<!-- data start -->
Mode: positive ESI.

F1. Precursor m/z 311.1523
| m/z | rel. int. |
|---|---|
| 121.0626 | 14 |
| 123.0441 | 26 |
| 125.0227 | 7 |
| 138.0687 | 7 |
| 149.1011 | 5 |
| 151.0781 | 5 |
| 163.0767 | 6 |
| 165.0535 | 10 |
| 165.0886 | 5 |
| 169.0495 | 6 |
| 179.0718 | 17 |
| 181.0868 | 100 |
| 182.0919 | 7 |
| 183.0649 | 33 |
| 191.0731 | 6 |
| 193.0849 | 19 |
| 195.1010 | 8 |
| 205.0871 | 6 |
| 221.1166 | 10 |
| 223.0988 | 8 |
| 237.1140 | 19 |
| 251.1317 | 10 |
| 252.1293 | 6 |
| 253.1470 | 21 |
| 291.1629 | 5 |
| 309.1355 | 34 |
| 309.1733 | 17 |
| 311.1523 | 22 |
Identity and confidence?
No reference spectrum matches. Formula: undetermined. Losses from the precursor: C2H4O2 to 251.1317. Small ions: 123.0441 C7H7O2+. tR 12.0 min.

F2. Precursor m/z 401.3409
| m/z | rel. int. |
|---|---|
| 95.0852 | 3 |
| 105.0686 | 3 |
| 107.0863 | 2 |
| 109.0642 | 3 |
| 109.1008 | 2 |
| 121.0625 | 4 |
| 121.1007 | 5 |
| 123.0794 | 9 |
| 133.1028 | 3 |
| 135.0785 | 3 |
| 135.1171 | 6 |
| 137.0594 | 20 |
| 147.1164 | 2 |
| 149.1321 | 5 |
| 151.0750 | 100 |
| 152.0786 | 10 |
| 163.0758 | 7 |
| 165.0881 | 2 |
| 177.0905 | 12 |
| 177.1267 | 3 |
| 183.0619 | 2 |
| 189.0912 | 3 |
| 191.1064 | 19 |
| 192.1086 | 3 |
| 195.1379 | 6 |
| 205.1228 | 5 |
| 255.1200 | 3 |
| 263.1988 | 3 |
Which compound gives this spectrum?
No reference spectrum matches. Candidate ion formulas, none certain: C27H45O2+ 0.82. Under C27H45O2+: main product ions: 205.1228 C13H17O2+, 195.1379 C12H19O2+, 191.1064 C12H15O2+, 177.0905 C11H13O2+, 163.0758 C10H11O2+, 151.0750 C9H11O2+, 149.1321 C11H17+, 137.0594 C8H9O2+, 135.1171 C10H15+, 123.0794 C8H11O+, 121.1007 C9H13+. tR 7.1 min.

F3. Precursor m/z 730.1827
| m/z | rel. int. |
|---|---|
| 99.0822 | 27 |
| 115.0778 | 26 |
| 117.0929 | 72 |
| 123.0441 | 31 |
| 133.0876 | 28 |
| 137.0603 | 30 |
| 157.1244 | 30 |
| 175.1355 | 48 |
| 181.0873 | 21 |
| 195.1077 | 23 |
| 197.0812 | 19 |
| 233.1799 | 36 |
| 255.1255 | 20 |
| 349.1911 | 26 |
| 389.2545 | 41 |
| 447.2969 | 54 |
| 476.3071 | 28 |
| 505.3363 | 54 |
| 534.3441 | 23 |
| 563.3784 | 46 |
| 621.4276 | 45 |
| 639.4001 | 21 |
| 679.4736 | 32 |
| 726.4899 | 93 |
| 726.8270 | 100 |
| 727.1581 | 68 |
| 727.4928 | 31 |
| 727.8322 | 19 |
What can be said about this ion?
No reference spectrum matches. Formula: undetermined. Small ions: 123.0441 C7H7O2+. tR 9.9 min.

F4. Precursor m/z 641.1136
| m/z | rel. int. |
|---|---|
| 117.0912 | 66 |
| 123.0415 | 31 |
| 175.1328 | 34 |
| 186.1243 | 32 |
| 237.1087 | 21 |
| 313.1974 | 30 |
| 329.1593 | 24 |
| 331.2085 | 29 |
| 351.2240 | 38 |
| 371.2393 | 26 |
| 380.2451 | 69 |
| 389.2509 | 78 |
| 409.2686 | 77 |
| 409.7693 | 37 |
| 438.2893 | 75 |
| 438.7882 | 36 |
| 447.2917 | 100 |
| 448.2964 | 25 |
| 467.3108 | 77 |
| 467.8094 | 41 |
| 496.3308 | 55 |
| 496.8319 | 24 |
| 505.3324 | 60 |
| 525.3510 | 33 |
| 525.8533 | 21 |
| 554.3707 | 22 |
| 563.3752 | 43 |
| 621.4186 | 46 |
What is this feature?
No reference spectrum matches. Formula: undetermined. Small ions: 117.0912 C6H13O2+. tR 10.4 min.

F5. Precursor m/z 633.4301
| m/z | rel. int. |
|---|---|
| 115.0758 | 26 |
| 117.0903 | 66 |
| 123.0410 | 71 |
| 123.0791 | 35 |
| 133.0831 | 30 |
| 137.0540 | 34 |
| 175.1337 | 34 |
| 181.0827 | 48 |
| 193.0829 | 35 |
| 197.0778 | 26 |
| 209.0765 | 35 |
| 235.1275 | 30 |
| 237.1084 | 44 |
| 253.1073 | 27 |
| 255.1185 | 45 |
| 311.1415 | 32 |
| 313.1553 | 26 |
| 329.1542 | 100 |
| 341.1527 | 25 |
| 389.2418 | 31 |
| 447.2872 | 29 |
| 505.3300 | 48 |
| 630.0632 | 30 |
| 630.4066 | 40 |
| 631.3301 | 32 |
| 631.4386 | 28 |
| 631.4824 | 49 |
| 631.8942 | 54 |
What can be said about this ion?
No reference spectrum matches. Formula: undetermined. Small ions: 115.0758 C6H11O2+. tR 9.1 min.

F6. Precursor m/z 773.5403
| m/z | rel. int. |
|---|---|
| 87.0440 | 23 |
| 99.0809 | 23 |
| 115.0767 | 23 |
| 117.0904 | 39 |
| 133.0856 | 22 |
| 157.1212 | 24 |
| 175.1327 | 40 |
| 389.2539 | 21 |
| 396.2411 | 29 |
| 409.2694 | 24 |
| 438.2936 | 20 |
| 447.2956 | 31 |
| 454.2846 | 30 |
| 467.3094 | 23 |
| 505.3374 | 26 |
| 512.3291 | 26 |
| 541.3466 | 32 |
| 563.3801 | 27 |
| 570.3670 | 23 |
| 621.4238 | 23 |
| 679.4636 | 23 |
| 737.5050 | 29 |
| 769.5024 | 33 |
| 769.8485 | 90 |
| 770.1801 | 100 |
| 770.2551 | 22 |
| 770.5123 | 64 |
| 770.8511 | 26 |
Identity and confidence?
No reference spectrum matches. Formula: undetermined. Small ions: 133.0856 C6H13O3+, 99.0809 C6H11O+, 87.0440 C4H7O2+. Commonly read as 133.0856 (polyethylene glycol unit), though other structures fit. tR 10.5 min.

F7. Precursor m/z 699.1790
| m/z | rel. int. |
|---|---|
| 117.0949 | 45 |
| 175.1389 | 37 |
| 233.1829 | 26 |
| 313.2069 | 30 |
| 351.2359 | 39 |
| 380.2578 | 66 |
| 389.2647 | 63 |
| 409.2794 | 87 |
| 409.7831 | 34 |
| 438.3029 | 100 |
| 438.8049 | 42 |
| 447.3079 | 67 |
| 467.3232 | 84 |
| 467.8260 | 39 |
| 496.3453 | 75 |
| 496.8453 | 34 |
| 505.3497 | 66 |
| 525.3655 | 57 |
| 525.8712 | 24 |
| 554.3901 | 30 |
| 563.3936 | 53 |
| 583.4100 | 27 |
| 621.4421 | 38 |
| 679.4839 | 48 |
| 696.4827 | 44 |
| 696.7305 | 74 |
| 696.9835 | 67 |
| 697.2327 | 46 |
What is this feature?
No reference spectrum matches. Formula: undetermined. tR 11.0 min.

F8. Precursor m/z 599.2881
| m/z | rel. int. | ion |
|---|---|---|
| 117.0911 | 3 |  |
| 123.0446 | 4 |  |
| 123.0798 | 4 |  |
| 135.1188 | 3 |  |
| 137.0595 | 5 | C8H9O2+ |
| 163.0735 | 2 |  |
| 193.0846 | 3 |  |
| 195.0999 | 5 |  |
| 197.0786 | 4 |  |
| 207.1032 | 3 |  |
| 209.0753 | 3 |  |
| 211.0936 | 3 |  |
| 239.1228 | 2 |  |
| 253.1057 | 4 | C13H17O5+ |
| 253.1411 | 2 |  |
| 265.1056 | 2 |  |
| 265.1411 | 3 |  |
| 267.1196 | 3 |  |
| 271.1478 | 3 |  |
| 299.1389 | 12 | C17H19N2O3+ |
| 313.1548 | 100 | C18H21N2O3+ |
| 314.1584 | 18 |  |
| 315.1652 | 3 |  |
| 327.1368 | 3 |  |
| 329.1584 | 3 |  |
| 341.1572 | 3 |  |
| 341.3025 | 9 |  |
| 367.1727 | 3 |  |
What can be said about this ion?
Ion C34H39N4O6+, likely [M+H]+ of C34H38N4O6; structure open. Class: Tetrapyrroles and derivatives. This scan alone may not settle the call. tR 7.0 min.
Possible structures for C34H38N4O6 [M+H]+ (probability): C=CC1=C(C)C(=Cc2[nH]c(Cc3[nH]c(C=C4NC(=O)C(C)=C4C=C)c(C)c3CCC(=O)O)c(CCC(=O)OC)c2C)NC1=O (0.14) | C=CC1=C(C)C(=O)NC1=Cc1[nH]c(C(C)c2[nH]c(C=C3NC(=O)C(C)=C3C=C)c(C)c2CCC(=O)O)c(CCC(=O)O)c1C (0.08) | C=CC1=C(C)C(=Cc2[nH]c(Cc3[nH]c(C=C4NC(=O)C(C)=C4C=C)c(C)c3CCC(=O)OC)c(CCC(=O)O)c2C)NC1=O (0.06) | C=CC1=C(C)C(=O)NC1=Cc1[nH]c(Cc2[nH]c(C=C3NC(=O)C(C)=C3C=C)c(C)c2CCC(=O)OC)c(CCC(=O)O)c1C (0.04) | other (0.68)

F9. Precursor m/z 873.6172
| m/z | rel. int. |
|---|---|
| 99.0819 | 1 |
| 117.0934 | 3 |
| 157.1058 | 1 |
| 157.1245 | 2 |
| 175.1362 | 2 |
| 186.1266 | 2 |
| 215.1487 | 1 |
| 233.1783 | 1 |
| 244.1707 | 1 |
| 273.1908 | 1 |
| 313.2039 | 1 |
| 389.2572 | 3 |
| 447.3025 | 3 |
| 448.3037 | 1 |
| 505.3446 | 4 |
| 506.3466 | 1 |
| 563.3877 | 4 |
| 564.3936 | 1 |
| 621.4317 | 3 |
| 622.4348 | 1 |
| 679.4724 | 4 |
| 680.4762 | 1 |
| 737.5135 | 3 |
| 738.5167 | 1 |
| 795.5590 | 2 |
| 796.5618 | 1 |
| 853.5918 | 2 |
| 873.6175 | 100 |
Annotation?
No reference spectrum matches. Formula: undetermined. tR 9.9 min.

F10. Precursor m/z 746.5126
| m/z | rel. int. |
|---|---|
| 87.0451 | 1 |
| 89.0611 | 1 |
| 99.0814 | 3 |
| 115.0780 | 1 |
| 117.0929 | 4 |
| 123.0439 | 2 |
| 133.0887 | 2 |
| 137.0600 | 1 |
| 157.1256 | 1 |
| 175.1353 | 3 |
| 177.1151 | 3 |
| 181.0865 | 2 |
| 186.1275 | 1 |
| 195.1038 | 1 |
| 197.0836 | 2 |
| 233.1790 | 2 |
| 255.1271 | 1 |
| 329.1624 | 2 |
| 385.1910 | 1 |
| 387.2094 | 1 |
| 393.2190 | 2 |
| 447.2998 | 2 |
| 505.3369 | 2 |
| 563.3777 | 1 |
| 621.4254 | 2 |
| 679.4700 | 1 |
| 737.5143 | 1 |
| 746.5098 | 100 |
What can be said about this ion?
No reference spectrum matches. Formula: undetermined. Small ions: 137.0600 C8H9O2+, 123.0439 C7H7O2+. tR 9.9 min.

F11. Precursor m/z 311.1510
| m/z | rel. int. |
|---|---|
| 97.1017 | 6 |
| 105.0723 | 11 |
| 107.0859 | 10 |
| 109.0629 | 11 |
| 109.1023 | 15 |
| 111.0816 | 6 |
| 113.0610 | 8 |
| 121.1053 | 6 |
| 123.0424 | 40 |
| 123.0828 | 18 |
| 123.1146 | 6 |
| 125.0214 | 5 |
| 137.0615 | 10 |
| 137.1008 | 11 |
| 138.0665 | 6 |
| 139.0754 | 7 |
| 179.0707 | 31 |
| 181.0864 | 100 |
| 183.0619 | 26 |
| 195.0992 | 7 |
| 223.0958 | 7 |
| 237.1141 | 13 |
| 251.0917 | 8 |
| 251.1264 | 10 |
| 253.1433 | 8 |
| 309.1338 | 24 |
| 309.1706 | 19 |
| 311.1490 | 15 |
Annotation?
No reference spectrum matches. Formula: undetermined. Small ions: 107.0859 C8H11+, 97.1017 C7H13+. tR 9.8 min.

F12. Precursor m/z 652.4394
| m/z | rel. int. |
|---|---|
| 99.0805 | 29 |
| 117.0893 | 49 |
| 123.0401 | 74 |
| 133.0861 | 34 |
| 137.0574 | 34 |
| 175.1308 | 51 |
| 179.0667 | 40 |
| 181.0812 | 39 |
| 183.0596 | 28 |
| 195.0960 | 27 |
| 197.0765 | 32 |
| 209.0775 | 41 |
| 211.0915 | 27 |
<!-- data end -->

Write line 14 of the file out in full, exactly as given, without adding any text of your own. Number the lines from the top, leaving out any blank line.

| 169.0495 | 6 |